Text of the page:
Three network modelling reports that explore policy settings and possible interventions to prepare for the emergence of COVID-19, whether Alert Level 2.5 can be effectively used for future outbreaks, and a large number of combinations of transmission reduction interventions.
We use a mathematical model to estimate the effect of New Zealand’s vaccine rollout on the potential spread and health impacts of COVID-19 and the implications for controlling border-related outbreaks.
A reflexive thematic analysis of Prime Minister Jacinda Ardern’s addresses to the nation and her daily press briefings with the Director-General of Health, Ashley Bloomfield.
We use a stochastic model of COVID-19 transmission and testing to investigate the effect that vaccination of border workers has on the risk of an outbreak in an unvaccinated community.
We describe the development of a stochastic mathematical model for the transmission and control of Covid-19 in New Zealand.
Te Pūnaha Matatini researchers model the effects of various different border policies and testing regimes for frontline border workers on COVID-19 reincursion risk.
We compare the economic costs of containing Auckland’s August COVID-19 outbreak using Alert Level 3 to those that might have resulted from the use of Alert Level 4.
This report – a letter prepared on behalf of Te Pūnaha Matatini Whānau – is a call for action to support emerging researchers in Aotearoa at this critical time.
Our researchers simulate the re-emergence and spread of COVID-19 in July/early August 2020, using a network model of all ~5 million people in Aotearoa New Zealand.
This paper summarises the modelling advice provided to Cabinet during the Auckland August 2020 outbreak, as well as detailing the methods used to provide that advice.
Our researchers find that the current effective reproduction number for COVID-19 in Auckland and the likelihood of cases occurring in other regions remains uncertain.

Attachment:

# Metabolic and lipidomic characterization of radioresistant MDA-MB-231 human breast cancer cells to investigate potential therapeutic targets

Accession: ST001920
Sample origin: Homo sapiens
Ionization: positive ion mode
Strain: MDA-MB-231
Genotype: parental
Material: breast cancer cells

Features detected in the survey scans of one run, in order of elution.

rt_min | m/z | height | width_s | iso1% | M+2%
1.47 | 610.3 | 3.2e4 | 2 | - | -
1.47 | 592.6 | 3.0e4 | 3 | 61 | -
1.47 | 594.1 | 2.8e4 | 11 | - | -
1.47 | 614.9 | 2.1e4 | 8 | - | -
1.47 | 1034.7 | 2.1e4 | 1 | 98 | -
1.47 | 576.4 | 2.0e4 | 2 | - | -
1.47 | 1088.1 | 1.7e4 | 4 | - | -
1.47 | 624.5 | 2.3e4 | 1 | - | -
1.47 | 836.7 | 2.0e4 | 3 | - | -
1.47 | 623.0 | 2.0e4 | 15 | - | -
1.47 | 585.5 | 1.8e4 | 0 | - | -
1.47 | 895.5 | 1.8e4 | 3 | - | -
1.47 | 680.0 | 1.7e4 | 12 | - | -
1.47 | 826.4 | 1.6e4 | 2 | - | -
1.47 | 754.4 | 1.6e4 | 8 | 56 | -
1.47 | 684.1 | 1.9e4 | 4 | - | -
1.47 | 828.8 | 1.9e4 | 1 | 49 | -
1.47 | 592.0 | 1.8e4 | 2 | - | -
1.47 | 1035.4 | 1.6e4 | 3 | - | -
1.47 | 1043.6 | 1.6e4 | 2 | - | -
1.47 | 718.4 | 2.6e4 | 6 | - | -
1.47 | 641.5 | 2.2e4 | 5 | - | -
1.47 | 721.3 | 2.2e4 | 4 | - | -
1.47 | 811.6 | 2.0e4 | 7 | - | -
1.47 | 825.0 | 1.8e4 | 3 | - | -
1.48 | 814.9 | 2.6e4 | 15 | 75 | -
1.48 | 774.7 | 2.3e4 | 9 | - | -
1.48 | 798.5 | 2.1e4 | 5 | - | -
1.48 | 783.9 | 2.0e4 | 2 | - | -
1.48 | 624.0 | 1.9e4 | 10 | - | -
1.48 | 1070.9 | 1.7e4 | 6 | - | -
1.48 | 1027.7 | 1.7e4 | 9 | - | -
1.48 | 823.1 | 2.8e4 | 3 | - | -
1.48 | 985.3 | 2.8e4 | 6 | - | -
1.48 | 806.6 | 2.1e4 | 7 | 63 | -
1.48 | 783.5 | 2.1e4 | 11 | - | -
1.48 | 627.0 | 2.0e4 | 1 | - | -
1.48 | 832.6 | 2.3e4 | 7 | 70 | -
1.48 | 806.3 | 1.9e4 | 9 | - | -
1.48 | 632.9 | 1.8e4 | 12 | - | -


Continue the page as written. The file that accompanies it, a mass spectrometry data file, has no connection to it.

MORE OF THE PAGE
Te Pūnaha Matatini investigators evaluate the prevalence and nature of COVID-19-related disinformation and unreliable narratives in New Zealand Aotearoa social media.
Our latest research suggests that COVID-19 contact tracing digital tools such as smartphone apps need to be designed to work hand in hand with manual contact tracing.
Te Pūnaha Matatini researchers estimate the risk of community COVID-19 outbreak originating at the New Zealand border and provide some recommendations for managing future risk.
Our modeling has shown that a high-quality, rapid contact tracing system, combined with strong support for people in quarantine or isolation, can be highly effective in reducing the spread of COVID-19.
Our researchers modelled various New Zealand border control measures and scenarios to assess the risk of COVID-19 re-entering the country from incoming international travellers.
Te Pūnaha Matatini researchers estimate there is a 95% probability that COVID-19 has been eliminated in Aotearoa New Zealand after 2-3 weeks with no new reported cases.
Our researchers use a stochastic model to simulate COVID-19 spread in New Zealand, and report an estimate for its effective reproduction number (Reff) before and after implementation of Alert Level 4.
Te Punaha Matatini researchers have developed a structured model to look at the spread of COVID-19 in different groups within the New Zealand population.
A New Zealand-specific interactive epidemic simulation app developed by Dr Audrey Lustig, Associate Investigator at Te Pūnaha Matatini, and hosted by the University of Auckland’s Centre for eResearch, has just been released.
An analysis of interventions used around the world, equivalent to New Zealand’s Alert Levels 1-4, and their effect on the ability of COVID-19 to reproduce effectively.
How equitable is our healthcare system? Our researchers and colleagues analysed available data to estimate COVID-19 infection fatality rates by ethnicity in Aotearoa New Zealand.
Our investigators model COVID-19 containment and elimination scenarios in New Zealand, as the country considers an exit from a four-week period of strong population-wide control measures.
Our researchers compared suppression and mitigation strategy outcomes in COVID-19 using a simple model with New Zealand-specific parameters.